Monthly Mentor

Janice Bettiga (October)
Each month, a different member is the guest writer for the NAEA Monthly Mentor Blog. Janice is the CAEA Northern Area Past President, NAEA Supervision and Administration Pacific Regional Director, and a 2017 graduate of NAEA’s School for Art Leaders. She has more than 25 years of experience in arts education and is an advocate for the arts and arts education. Click "GO" to read her full bio.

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October 07, 2020

Consider the Social-Emotional Needs of Students During DIstance Learning

By Janice Bettiga

After a summer break of being mindful of restoring my energy and learning new ideas, techniques, and tools from both NAEA and CAEA, California Art Education Association, I was excited to start the school year and see my students.  I knew that I would be returning to either a hybrid model of learning or distance learning.  When school began in August, I started to make lesson plans that included what I learned over the summer and followed the national core art standards. During the first two weeks of the school year, I started to observe that students wanted to talk and have others listen.  I realized from the students’ comments and questions that I had to slow down to address the social-emotional learning of the students.

I started to hear from the students that learning on Zoom was exhausting, and in the afternoon, they spoke more adamantly about their exhaustion.  The students would bring up other topics during the class discussion or want to share their artwork, not only class assignments but artwork made during the summer.  They seemed to be seeking social interaction. The middle school students were expressing how Zoom and schoolwork were too much to handle.  It was apparent distance learning in the pandemic was creating new social-emotional challenges for students.  These types of comments and questions showed me that the students needed me to give them more  time to hear their concerns and an outlet to bring their voice to the surface as much as the standards of my lesson. I started to design art lessons that would give students time to share and create artwork to share their voice. I continue to look for ways to adjust my art lessons and to find new ways to meet their needs.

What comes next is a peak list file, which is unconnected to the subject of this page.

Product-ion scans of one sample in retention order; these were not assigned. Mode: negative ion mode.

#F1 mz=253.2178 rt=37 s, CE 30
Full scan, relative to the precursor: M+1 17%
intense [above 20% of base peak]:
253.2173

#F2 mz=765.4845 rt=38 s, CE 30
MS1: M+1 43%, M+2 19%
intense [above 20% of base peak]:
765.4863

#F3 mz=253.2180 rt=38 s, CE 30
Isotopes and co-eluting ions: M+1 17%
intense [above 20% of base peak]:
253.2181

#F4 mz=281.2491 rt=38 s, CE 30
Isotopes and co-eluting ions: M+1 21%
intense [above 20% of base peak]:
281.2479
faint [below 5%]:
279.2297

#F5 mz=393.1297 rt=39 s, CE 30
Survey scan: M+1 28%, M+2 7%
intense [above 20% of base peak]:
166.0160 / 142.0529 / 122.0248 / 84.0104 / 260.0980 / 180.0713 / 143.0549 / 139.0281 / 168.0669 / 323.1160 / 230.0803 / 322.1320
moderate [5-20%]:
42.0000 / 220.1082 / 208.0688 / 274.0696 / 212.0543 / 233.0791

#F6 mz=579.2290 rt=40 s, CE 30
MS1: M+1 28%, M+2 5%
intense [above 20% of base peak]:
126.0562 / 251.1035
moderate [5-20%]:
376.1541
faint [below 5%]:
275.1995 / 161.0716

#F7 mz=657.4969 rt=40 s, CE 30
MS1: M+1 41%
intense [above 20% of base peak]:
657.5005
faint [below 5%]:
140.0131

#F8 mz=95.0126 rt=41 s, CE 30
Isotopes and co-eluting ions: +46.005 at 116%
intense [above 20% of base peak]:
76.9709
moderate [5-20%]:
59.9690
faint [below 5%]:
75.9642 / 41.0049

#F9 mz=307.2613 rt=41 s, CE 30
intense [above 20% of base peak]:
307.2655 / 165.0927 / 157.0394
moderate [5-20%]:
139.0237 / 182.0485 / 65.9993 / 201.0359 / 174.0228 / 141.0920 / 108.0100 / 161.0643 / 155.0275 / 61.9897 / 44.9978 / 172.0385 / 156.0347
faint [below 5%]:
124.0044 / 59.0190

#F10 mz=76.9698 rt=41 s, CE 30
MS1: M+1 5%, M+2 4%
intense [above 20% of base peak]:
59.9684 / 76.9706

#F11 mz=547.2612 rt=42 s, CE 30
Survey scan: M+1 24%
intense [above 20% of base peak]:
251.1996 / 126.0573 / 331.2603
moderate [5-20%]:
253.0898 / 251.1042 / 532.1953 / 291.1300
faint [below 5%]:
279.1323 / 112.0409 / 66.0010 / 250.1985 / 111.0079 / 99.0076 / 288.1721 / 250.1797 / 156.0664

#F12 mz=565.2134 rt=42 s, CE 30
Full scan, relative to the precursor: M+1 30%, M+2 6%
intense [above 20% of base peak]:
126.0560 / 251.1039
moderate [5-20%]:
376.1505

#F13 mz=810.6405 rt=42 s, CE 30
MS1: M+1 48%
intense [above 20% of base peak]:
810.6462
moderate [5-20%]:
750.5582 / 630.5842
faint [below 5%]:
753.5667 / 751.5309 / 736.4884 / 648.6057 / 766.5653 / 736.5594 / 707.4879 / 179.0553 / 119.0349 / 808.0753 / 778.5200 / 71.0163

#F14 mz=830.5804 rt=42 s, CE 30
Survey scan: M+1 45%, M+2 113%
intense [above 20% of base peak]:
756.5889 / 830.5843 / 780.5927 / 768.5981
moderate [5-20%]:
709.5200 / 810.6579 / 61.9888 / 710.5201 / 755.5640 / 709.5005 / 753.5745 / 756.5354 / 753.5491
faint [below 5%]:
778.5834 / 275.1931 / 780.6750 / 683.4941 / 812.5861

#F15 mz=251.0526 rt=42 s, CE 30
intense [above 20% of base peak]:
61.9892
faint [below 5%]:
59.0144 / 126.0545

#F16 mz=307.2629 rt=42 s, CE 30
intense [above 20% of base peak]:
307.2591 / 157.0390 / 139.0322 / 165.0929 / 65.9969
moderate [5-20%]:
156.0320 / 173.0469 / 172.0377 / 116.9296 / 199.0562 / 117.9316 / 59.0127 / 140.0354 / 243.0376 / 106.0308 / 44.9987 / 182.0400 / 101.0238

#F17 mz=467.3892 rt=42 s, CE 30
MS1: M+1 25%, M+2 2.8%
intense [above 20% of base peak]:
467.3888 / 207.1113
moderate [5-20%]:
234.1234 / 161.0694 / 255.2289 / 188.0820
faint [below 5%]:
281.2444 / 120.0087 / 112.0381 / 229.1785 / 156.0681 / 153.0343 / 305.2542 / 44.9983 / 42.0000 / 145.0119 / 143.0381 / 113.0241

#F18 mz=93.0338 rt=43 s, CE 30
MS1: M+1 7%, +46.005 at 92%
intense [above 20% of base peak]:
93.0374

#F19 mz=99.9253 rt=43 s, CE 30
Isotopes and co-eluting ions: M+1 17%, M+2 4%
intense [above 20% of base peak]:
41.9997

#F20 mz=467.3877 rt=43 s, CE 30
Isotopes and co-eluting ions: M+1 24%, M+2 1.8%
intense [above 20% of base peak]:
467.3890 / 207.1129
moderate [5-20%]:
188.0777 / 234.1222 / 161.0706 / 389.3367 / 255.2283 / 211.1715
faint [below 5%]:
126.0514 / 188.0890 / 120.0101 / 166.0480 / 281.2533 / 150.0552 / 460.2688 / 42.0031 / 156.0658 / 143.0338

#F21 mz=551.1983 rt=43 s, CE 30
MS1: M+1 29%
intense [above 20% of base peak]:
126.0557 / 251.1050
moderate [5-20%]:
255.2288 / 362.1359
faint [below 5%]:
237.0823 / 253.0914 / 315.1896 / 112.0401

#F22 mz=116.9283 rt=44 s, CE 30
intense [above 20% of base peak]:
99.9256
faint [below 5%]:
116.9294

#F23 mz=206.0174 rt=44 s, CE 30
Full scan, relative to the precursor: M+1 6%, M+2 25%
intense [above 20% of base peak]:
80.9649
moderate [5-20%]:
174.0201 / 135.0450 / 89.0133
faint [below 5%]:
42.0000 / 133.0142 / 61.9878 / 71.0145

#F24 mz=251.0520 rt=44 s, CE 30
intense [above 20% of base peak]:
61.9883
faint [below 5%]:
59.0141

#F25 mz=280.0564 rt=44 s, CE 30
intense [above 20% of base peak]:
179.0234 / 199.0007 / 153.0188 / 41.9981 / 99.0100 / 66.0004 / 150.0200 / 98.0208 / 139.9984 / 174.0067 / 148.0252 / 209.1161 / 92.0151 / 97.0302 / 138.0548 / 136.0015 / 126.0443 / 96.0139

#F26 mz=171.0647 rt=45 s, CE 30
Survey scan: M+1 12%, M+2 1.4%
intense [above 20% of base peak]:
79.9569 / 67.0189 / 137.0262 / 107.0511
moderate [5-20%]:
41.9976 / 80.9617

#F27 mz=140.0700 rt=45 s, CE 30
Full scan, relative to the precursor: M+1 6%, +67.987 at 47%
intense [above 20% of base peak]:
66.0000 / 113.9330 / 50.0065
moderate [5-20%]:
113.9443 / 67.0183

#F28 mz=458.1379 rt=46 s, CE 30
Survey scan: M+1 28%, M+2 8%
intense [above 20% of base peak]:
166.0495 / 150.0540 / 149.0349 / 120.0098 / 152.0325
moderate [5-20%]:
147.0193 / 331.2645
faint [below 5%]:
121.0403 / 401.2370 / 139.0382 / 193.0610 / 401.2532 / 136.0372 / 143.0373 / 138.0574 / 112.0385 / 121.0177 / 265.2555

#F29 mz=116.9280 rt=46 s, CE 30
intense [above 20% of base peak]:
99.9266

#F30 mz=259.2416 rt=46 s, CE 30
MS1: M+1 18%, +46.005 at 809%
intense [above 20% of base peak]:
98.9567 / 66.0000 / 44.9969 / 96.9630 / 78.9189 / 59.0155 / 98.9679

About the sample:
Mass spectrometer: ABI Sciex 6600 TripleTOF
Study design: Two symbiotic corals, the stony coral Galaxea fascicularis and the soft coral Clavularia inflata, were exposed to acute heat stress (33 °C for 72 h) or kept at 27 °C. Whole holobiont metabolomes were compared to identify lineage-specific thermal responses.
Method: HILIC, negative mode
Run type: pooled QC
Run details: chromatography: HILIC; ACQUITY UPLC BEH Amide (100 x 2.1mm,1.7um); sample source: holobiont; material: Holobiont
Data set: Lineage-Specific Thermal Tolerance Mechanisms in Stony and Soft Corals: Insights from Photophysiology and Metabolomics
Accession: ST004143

Here is an article on how art and music can help students with social-emotional challenges of long-distance learning and lesson examples.

    Elias, M. (August 14, 2020). Help Students Process COVID-19 Emotions With This Lesson Planhttps://greatergood.berkeley.edu/article   /item/help_students_process_covid19_emotions_with_this_lesson_plan.

I read the following book in a  CAEA Book Club this summer. It is a resource on how to talk to students about social-emotional issues. 

    Hunter, A. D., Heise, D., & Johns, B. H. (2018). Art for children experiencing psychological trauma: A guide for art educators and school-based professionals. New York, NY, NY: Routledge.

- JB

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